Tag: writing

writing

Be Careful What You Say; You Might End Up in My Novel

 I struggled to come up with an idea for a blog post today. I mean I had nothing. Nothing struck me as new or blogworthy. I didn’t feel I had anything to say about anything, at least nothing that hadn’t been said countless times already. No new spins, no new twists. Until I decided to get dinner and went out for a sandwich.My town boasts a lovely cheese market. They sell more varieties of cheese than I imagined possible. Cheese made from milk produced by every animal except yak, I think. Cheese from more countries than you can find on Google Earth. Plain cheese and cheese with add-ins ranging from berries to nuts to nettles to bourbon. Pure cheese nirvana. The market also sells deli meats, salads, pastries, beverages, and heat-and-eat meals. And sandwiches. Which is why I was there. As I waited for my panino (which I just learned is the singular of panini) to come off the grill, a man approached the counter with a tub of grated parmesan cheese. The cashier rang up the cheese and asked the man if he wanted anything else. “No,” the man said. He swiped his card to pay for his cheese […]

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Fitting Reading into a Writing Schedule

“If you don’t have time to read, you don’t have the time (or the tools) to write. Simple as that.”–Stephen King If anyone can speak authoritatively on what’s required to be a writer, it’s prolific Stephen King. I found his book “On Writing” to be an enlightening mix of craft instruction and autobiography and I have admired his work since first sneaking a collection of his short stories from my parents’ bookshelf as an eight-year-old. I agree with his point on reading. Writers must read other books in their genre to understand what is working and why (and what isn’t). And, we need to read writers that we admire in order to push ourselves and elevate our own craft. Finding time, however, is a challenge.  I don’t read when I am writing. I am too concerned about unconsciously adopting aspects of characters that I like or another author’s cadence.  In between edits is when I devour books, particularly those in the genre of my upcoming novels so I have a sense of how my book will fit with and, most importantly, bring something new, to the cannon. I have a couple weeks until I get my new edit back and I am trying to read a book every other day. It’s been a fun week filled with […]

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The Danger Of Too Much Truth In Fiction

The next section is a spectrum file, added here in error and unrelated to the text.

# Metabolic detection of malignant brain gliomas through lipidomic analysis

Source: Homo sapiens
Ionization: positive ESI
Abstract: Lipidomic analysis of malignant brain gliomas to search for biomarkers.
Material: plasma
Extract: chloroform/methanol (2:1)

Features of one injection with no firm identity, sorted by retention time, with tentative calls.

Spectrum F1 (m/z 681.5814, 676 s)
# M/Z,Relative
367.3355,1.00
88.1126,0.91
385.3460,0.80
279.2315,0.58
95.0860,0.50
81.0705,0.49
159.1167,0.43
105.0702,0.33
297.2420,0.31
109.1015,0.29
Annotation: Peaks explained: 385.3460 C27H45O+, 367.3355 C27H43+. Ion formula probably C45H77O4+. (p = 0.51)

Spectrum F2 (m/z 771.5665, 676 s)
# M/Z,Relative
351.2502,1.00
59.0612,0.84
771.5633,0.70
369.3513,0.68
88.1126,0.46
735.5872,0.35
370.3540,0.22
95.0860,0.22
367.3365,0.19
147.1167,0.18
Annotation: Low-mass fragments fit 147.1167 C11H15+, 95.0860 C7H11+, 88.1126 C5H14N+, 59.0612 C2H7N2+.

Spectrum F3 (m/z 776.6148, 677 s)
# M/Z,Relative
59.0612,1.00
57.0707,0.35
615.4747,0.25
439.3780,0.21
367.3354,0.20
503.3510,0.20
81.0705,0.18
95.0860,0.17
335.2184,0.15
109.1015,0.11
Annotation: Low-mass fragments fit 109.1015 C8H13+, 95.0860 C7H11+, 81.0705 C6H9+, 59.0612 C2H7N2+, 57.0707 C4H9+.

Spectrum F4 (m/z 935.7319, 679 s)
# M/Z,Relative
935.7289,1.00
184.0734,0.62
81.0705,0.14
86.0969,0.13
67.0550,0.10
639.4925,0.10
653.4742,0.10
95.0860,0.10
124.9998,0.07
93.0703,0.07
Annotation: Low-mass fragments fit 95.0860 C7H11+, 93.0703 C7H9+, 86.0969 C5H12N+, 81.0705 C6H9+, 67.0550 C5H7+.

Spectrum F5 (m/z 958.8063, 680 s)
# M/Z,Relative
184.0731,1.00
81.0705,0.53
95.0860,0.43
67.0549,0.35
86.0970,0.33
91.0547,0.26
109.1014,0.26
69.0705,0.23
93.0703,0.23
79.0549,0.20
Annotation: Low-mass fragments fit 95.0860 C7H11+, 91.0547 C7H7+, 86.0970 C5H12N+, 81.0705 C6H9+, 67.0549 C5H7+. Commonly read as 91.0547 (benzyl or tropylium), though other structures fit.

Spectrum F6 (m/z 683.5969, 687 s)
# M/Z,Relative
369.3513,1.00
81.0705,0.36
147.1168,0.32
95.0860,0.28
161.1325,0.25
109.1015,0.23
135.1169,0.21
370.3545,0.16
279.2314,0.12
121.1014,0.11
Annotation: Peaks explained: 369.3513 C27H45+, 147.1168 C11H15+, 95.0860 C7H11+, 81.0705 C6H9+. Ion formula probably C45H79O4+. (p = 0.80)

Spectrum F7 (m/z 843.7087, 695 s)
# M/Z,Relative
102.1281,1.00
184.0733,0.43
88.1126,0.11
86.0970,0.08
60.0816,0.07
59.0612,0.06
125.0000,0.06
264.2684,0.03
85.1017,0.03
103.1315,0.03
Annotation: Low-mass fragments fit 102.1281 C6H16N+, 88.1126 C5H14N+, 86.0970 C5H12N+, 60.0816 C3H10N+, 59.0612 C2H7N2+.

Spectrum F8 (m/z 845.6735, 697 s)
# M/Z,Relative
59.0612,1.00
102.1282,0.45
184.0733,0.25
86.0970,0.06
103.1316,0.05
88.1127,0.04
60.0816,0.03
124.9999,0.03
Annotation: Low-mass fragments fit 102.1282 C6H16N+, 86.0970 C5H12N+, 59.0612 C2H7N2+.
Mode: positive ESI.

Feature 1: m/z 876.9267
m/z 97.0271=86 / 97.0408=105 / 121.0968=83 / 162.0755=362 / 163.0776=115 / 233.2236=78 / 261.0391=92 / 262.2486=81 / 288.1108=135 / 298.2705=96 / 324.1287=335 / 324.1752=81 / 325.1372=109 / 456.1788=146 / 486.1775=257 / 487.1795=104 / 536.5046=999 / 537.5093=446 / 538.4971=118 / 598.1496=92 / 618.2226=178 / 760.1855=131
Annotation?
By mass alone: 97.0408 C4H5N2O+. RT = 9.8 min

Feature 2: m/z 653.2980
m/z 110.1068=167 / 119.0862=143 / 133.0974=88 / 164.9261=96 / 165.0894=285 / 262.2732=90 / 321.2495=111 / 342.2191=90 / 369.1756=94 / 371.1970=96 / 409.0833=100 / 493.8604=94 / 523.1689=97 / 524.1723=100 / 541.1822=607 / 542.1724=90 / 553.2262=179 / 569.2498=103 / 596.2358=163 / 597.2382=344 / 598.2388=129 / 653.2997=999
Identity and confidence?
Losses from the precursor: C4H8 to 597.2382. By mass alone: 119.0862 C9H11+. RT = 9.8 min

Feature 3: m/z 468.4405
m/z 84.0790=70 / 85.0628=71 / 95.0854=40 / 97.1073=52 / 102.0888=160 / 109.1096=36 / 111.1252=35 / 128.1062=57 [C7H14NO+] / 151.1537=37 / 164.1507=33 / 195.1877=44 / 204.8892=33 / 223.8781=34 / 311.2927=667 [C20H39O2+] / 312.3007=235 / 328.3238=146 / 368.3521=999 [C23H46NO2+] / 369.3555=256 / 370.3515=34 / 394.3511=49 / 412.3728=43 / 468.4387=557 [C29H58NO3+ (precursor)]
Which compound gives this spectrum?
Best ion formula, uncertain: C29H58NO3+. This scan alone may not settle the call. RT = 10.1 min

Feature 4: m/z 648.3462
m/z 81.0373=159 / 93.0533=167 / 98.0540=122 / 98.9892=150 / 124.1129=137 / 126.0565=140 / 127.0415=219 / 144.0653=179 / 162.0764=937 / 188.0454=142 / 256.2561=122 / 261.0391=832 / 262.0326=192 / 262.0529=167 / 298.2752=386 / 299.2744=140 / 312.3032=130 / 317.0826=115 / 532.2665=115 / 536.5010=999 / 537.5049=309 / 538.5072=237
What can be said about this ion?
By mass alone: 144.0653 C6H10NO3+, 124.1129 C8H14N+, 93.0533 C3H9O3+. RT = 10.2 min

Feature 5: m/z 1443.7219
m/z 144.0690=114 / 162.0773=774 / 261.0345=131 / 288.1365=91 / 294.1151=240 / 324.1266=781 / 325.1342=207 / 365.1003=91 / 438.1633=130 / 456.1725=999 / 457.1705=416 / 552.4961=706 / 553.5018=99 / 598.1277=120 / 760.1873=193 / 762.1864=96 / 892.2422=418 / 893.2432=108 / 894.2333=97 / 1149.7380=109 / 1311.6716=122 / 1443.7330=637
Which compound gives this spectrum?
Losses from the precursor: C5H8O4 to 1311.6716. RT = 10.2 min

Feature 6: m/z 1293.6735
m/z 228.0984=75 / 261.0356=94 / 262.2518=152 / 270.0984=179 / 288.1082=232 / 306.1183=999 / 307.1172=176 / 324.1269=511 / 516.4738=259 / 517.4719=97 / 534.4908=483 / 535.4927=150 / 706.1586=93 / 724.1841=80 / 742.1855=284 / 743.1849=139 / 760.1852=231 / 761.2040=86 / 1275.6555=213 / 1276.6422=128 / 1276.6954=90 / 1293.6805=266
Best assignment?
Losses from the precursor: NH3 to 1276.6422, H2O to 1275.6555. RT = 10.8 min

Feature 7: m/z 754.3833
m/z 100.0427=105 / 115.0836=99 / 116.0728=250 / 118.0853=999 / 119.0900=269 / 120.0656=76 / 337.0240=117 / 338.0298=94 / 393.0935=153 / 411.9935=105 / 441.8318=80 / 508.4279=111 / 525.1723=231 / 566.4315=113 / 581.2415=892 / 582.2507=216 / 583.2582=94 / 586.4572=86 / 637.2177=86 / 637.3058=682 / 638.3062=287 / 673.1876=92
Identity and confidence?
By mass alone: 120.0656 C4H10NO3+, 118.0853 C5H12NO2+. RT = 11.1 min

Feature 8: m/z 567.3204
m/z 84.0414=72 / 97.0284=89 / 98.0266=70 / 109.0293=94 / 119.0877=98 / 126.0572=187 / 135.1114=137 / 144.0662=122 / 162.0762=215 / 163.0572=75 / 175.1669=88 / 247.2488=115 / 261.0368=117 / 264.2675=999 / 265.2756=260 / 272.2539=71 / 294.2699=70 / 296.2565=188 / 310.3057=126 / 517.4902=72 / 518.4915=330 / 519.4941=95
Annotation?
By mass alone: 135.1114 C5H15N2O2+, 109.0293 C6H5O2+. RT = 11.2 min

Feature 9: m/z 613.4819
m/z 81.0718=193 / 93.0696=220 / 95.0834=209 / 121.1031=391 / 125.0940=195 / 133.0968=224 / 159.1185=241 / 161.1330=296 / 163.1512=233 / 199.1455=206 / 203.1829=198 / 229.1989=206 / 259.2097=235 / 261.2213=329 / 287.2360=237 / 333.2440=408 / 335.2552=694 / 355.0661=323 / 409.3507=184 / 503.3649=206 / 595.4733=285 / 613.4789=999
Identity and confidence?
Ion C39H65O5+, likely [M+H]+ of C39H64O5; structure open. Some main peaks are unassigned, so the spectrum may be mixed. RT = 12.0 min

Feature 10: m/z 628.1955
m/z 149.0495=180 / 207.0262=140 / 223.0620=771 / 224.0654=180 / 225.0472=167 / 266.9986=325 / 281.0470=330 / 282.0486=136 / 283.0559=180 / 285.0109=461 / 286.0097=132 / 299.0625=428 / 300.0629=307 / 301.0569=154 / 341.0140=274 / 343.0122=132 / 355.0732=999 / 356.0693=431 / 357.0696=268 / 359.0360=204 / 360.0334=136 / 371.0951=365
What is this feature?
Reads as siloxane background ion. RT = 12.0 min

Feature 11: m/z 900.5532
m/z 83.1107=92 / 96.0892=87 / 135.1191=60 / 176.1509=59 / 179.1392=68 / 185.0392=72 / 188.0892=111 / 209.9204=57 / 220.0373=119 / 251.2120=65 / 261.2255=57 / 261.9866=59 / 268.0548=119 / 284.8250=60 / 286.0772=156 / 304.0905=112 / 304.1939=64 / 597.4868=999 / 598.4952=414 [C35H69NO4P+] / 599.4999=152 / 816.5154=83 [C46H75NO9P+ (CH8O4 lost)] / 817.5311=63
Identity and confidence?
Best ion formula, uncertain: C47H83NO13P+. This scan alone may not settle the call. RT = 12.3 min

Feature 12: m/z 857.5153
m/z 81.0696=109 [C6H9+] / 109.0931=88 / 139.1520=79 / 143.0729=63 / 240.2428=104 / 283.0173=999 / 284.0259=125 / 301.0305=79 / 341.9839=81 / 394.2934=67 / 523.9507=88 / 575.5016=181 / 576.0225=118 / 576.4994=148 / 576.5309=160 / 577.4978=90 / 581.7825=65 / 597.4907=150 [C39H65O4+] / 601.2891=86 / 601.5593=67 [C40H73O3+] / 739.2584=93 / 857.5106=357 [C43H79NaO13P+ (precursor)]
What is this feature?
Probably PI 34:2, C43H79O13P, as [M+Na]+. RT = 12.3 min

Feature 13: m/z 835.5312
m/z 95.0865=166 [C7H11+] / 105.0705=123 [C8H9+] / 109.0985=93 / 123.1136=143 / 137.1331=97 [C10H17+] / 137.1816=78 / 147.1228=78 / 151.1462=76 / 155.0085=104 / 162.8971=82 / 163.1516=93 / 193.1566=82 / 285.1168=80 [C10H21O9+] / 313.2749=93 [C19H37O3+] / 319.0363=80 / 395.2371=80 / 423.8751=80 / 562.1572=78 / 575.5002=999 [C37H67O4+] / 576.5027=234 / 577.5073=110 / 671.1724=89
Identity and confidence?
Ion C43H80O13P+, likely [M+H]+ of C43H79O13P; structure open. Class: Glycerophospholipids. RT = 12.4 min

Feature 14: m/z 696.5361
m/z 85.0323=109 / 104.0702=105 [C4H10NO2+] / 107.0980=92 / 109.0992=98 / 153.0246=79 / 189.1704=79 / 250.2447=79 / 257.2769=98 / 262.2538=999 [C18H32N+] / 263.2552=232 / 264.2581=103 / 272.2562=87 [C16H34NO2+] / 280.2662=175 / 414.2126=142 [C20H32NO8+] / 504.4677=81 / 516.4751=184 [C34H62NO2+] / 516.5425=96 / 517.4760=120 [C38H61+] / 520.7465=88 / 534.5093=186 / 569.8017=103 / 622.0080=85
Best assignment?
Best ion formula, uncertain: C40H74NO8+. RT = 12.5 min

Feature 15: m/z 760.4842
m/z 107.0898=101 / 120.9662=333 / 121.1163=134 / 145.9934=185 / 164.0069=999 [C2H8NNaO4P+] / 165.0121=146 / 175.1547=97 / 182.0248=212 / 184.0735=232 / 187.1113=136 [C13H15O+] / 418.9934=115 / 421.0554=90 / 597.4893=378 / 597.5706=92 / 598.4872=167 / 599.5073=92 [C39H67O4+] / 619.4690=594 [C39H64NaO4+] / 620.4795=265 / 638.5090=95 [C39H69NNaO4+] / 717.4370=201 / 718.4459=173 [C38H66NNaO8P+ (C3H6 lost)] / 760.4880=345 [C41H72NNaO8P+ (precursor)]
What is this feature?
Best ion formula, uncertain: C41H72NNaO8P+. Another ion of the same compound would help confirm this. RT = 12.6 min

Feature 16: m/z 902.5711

Thriller writers must be careful about being too honest about the extent of human depravity lest we be accused of unbelievability. In truth, human beings are capable of far more horrific behaviors than most of us thriller authors could ever write about. Today, for example, I read a story in the Washington Post about people who brutally murdered a former friend for allegedly attempting to steal their marijuana smoking device. The brothers presumed responsible made the victim consume kitty litter before posting photos of the brutal attack on snapchat, an online messaging platform. If I had a villain who I had not established was a psychopath or drug syndicate enforcer perpetrate a similar crime, I’d certainly be accused of taking too much license. How could readers believe that individuals, not under the influence of some psychosis-inducing PCP-type drug, would be so horrible to another human being, especially a person they had liked enough to invite into their home?  In my last book, The Widower’s Wife, a few readers took issue with a character sneaking back into America via a cruise ship. They said that coming into the U.S. without papers couldn’t possibly be that easy and that human smugglers wouldn’t have acted in the way that I portrayed. I had gotten much of my information for that part of […]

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New Cover: Lies She Told

Catcher In The Rye, The Bluest Eye, Crime and Punishment, Middlesex, Gone Girl, The Dinner, One Hundred Years of Solitude, The Lovely Bones… these are some of my favorite books. The authors, styles, and genres are all different. But, they have one thing in common: though I could write the Sparknotes for all these stories, I cannot recall their covers. I don’t mean to suggest that cover art isn’t important. It is. Before a book browser picks up a novel and reads the riveting pitch on the inside flap or the praise from well known writers and critical publications, he or she needs to take the work off a shelf. I write this to underscore that I have no business deciding what my own cover should look like. I deal in character arcs and plot structures, red herrings and twists, research and, even, social commentary. I am not best qualified to pick the single image that will evoke my story and also beckon a reader from across the room. Not surprisingly, I had very little to do with the covers on my prior two books and had about the same amount of input on this one. My publisher has changed all my working titles as well. That’s fine by me. […]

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